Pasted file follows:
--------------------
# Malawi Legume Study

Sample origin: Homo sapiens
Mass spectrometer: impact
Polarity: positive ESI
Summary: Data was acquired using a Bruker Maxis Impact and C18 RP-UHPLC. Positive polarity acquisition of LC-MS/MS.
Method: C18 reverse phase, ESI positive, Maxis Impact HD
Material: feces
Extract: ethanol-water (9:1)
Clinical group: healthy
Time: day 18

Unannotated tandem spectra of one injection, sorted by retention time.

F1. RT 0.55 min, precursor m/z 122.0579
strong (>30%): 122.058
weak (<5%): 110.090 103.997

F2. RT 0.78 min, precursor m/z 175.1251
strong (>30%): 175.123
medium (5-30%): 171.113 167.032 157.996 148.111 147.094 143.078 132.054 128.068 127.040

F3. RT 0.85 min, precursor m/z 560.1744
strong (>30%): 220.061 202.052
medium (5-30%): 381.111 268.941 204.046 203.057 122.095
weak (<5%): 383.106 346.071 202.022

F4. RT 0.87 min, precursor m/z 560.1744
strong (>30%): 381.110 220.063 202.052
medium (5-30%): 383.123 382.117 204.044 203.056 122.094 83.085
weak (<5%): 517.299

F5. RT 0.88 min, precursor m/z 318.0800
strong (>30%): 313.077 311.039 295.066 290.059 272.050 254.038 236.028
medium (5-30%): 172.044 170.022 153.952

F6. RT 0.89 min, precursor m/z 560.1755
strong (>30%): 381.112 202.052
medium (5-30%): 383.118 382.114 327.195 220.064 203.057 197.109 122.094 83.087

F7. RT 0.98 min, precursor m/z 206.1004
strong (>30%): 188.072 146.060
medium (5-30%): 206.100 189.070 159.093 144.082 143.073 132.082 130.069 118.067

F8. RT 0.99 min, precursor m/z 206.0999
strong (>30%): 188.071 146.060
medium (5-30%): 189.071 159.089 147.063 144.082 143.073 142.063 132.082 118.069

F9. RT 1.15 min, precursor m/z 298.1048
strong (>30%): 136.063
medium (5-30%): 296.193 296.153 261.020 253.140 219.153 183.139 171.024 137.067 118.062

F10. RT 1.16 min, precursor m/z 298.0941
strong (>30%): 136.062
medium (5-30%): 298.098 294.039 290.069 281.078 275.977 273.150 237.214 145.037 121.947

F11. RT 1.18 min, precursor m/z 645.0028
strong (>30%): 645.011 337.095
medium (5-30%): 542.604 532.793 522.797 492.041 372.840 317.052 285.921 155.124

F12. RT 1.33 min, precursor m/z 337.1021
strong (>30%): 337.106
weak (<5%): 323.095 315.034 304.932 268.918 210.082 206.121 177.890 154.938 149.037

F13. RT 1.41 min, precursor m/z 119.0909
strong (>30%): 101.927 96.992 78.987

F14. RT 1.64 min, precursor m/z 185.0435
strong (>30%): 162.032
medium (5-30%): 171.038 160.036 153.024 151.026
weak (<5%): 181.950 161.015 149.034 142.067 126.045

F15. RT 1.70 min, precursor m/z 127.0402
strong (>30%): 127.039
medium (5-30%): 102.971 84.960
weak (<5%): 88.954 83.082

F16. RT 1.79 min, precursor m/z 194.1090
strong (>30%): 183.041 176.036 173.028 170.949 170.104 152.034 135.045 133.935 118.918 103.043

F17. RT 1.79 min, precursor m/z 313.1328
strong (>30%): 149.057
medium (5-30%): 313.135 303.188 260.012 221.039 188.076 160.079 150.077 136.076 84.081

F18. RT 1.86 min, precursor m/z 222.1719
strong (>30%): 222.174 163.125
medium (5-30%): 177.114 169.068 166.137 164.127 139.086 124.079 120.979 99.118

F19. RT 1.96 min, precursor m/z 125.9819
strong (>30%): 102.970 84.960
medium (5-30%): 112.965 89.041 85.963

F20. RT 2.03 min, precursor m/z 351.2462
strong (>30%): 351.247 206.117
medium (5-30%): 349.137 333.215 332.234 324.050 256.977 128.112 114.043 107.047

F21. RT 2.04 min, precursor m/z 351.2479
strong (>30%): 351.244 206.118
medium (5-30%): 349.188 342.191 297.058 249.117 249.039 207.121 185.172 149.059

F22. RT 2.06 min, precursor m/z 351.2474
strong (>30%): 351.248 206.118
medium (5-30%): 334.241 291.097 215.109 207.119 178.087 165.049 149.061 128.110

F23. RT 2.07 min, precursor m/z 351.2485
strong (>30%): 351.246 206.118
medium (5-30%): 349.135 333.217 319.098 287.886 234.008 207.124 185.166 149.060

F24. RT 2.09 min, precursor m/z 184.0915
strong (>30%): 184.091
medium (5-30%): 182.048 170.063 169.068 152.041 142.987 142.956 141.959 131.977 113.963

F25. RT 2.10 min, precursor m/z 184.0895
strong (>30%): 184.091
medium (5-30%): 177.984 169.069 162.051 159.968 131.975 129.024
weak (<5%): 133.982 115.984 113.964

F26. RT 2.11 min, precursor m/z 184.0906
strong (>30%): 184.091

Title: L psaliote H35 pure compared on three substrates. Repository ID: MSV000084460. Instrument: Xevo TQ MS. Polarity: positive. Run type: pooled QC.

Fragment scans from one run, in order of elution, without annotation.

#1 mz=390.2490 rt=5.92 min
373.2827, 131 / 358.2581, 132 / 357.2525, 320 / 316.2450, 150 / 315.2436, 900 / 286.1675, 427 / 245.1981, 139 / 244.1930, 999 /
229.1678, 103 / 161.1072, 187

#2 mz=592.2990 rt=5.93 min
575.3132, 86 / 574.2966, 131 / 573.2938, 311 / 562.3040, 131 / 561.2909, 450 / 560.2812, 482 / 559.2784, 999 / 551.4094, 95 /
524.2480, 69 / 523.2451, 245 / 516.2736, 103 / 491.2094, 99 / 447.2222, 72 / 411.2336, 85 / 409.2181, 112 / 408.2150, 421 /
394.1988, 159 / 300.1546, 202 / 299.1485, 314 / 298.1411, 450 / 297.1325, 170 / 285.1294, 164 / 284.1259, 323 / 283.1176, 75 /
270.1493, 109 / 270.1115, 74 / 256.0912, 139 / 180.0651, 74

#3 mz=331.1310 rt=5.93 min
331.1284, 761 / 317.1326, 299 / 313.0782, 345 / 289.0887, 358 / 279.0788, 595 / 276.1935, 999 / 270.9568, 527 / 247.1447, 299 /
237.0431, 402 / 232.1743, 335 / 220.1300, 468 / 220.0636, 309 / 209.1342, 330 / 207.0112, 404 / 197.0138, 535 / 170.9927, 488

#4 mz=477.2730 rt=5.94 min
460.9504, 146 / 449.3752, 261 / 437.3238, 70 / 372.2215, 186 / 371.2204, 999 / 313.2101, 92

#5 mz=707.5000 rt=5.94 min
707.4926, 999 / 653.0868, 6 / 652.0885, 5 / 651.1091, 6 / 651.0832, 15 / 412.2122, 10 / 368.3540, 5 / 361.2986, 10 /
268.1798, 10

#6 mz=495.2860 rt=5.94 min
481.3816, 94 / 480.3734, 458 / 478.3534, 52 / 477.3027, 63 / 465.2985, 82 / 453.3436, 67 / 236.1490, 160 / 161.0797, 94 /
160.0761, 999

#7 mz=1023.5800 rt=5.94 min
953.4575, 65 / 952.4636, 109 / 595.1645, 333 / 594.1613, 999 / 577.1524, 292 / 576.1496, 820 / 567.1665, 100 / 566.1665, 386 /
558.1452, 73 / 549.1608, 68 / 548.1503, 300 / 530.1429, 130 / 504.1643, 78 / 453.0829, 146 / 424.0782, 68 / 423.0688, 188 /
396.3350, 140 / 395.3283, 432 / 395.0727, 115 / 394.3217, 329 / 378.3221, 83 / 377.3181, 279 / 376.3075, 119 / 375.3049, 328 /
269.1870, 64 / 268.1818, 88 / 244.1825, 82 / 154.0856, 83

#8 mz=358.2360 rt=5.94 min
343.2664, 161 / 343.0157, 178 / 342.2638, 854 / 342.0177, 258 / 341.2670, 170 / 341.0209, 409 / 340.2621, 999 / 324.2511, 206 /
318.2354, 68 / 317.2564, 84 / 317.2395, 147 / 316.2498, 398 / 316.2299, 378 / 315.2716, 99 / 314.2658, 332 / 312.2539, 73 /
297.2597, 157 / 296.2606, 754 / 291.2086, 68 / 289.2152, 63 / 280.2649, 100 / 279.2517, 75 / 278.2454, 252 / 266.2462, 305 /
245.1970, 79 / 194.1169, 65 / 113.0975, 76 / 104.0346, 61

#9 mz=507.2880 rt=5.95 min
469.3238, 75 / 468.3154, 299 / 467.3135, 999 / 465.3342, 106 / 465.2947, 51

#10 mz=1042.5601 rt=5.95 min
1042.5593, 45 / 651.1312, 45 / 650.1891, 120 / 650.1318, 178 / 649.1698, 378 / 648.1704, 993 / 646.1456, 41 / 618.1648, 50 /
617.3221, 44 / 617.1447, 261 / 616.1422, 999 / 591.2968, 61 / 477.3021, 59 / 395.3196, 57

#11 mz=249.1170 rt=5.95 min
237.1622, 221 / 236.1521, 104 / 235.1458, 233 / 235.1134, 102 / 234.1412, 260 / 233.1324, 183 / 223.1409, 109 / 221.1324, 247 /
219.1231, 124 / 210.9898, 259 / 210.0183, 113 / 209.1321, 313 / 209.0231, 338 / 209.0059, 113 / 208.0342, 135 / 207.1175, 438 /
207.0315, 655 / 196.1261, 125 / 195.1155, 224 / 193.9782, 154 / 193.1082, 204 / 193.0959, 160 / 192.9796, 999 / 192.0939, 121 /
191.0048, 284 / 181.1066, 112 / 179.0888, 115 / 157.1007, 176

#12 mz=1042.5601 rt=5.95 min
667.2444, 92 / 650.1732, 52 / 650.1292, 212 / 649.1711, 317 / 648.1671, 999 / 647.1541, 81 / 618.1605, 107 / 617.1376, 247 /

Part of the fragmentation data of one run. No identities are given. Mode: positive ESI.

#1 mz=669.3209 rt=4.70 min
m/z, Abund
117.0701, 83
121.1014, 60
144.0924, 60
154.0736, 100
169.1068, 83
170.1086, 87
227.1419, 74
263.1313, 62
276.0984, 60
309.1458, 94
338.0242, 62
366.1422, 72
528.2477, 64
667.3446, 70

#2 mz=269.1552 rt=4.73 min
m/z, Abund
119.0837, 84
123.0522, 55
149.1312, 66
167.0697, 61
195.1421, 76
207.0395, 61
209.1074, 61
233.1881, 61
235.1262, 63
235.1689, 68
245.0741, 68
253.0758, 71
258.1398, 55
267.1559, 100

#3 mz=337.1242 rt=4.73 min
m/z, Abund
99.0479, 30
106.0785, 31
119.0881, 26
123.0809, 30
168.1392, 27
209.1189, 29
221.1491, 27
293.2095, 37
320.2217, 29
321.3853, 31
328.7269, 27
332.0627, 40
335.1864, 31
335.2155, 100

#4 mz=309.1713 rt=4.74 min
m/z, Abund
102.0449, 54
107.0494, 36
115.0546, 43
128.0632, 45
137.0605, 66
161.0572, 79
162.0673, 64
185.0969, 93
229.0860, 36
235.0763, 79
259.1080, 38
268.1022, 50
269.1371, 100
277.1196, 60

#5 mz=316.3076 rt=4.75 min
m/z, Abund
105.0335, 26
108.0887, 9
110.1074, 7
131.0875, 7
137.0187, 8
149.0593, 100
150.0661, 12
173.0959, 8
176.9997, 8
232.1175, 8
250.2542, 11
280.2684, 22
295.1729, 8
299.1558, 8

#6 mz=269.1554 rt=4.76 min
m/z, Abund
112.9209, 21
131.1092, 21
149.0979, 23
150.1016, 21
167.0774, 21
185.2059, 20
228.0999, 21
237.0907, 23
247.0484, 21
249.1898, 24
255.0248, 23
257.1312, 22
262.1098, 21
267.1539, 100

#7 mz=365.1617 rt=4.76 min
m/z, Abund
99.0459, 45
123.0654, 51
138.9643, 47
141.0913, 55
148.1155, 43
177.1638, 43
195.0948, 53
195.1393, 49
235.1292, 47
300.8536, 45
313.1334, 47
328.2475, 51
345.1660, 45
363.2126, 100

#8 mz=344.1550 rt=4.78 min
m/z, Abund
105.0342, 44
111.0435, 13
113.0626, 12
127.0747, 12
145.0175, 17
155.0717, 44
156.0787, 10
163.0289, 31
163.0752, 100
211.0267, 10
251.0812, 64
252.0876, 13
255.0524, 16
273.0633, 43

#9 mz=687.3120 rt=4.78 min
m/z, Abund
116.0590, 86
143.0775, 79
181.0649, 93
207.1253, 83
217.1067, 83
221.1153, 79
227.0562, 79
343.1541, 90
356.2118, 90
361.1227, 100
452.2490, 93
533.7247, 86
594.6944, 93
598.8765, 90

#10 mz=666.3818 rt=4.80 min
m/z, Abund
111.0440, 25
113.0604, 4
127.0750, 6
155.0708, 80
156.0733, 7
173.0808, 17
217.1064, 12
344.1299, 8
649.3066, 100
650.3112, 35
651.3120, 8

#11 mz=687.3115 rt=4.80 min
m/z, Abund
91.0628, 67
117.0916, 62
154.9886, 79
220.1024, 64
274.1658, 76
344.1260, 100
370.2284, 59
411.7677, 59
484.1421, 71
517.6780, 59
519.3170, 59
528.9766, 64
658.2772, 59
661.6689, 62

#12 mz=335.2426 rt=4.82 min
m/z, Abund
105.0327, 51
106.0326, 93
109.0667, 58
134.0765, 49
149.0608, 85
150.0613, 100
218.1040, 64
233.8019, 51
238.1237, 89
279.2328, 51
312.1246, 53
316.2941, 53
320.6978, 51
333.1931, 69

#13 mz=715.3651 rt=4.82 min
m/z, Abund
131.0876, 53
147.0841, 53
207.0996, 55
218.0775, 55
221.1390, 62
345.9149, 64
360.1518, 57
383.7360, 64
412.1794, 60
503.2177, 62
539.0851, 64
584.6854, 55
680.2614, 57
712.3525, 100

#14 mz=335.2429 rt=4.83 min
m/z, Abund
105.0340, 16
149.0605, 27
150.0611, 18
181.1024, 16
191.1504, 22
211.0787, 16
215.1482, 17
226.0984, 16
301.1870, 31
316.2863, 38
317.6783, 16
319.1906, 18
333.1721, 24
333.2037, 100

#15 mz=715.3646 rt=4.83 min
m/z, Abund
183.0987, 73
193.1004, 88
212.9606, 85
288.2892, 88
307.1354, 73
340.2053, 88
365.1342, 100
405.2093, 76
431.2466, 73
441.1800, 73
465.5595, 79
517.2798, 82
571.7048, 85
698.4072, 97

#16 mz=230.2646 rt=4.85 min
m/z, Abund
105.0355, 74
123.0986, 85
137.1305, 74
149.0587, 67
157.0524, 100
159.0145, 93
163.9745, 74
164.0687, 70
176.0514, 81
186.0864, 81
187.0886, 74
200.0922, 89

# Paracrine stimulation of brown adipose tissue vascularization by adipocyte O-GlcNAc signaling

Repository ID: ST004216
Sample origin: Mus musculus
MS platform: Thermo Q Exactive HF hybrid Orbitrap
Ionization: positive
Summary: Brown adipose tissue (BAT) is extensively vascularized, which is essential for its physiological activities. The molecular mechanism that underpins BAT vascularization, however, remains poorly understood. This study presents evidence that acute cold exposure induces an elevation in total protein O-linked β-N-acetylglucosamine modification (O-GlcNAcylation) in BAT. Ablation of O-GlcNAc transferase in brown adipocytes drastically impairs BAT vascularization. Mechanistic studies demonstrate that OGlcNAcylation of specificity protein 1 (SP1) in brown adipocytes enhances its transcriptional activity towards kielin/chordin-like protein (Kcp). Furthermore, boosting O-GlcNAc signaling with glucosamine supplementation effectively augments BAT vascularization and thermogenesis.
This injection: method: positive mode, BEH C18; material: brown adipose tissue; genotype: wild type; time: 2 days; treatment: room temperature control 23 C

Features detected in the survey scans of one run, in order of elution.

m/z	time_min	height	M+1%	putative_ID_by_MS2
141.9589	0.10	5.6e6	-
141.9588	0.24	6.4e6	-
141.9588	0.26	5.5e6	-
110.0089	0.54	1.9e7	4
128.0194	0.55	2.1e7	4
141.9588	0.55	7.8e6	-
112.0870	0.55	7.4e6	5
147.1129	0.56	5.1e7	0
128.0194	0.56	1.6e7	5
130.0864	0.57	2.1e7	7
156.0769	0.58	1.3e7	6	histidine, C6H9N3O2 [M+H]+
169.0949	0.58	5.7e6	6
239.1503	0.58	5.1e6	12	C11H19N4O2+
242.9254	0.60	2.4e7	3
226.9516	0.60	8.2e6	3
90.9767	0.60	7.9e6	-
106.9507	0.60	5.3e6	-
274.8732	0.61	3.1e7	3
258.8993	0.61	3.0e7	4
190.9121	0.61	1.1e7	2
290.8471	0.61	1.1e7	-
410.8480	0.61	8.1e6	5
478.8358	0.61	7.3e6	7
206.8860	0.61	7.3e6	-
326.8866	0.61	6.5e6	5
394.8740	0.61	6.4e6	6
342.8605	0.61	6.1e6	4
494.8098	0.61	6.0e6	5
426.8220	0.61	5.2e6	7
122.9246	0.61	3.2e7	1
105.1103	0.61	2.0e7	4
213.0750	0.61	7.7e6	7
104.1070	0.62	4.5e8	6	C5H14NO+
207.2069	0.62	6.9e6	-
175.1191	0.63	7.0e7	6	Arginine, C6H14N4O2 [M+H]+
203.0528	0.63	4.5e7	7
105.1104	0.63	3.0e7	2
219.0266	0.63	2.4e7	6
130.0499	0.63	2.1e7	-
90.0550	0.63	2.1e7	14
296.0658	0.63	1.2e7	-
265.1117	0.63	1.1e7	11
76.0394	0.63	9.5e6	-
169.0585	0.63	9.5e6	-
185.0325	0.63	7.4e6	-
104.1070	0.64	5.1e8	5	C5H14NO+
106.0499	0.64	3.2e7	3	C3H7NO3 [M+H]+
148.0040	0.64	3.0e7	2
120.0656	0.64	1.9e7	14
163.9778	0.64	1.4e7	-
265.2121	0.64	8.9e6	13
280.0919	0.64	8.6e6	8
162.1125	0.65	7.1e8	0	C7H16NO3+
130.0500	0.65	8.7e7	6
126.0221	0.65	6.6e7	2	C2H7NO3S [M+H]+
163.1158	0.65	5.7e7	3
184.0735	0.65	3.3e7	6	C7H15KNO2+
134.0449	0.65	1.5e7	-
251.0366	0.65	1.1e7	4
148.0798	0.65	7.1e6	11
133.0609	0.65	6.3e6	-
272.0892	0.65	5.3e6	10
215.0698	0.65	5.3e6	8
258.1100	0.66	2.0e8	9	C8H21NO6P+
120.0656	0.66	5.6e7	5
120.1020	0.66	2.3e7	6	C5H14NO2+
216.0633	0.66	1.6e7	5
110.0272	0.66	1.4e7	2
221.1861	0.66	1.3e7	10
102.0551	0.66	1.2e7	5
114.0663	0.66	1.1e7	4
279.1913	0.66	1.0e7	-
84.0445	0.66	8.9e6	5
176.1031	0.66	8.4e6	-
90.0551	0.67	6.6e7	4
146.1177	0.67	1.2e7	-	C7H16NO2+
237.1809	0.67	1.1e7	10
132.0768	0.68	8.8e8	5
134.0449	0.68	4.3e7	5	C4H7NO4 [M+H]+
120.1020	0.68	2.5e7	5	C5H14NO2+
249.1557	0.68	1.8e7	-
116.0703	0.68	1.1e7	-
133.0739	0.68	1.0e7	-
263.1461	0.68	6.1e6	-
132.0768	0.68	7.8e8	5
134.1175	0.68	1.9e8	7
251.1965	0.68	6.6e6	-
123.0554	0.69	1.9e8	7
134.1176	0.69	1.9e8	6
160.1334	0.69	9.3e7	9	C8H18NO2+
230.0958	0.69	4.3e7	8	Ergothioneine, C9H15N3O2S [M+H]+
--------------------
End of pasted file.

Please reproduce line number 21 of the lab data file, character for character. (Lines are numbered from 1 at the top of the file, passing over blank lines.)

weak (<5%): 383.106 346.071 202.022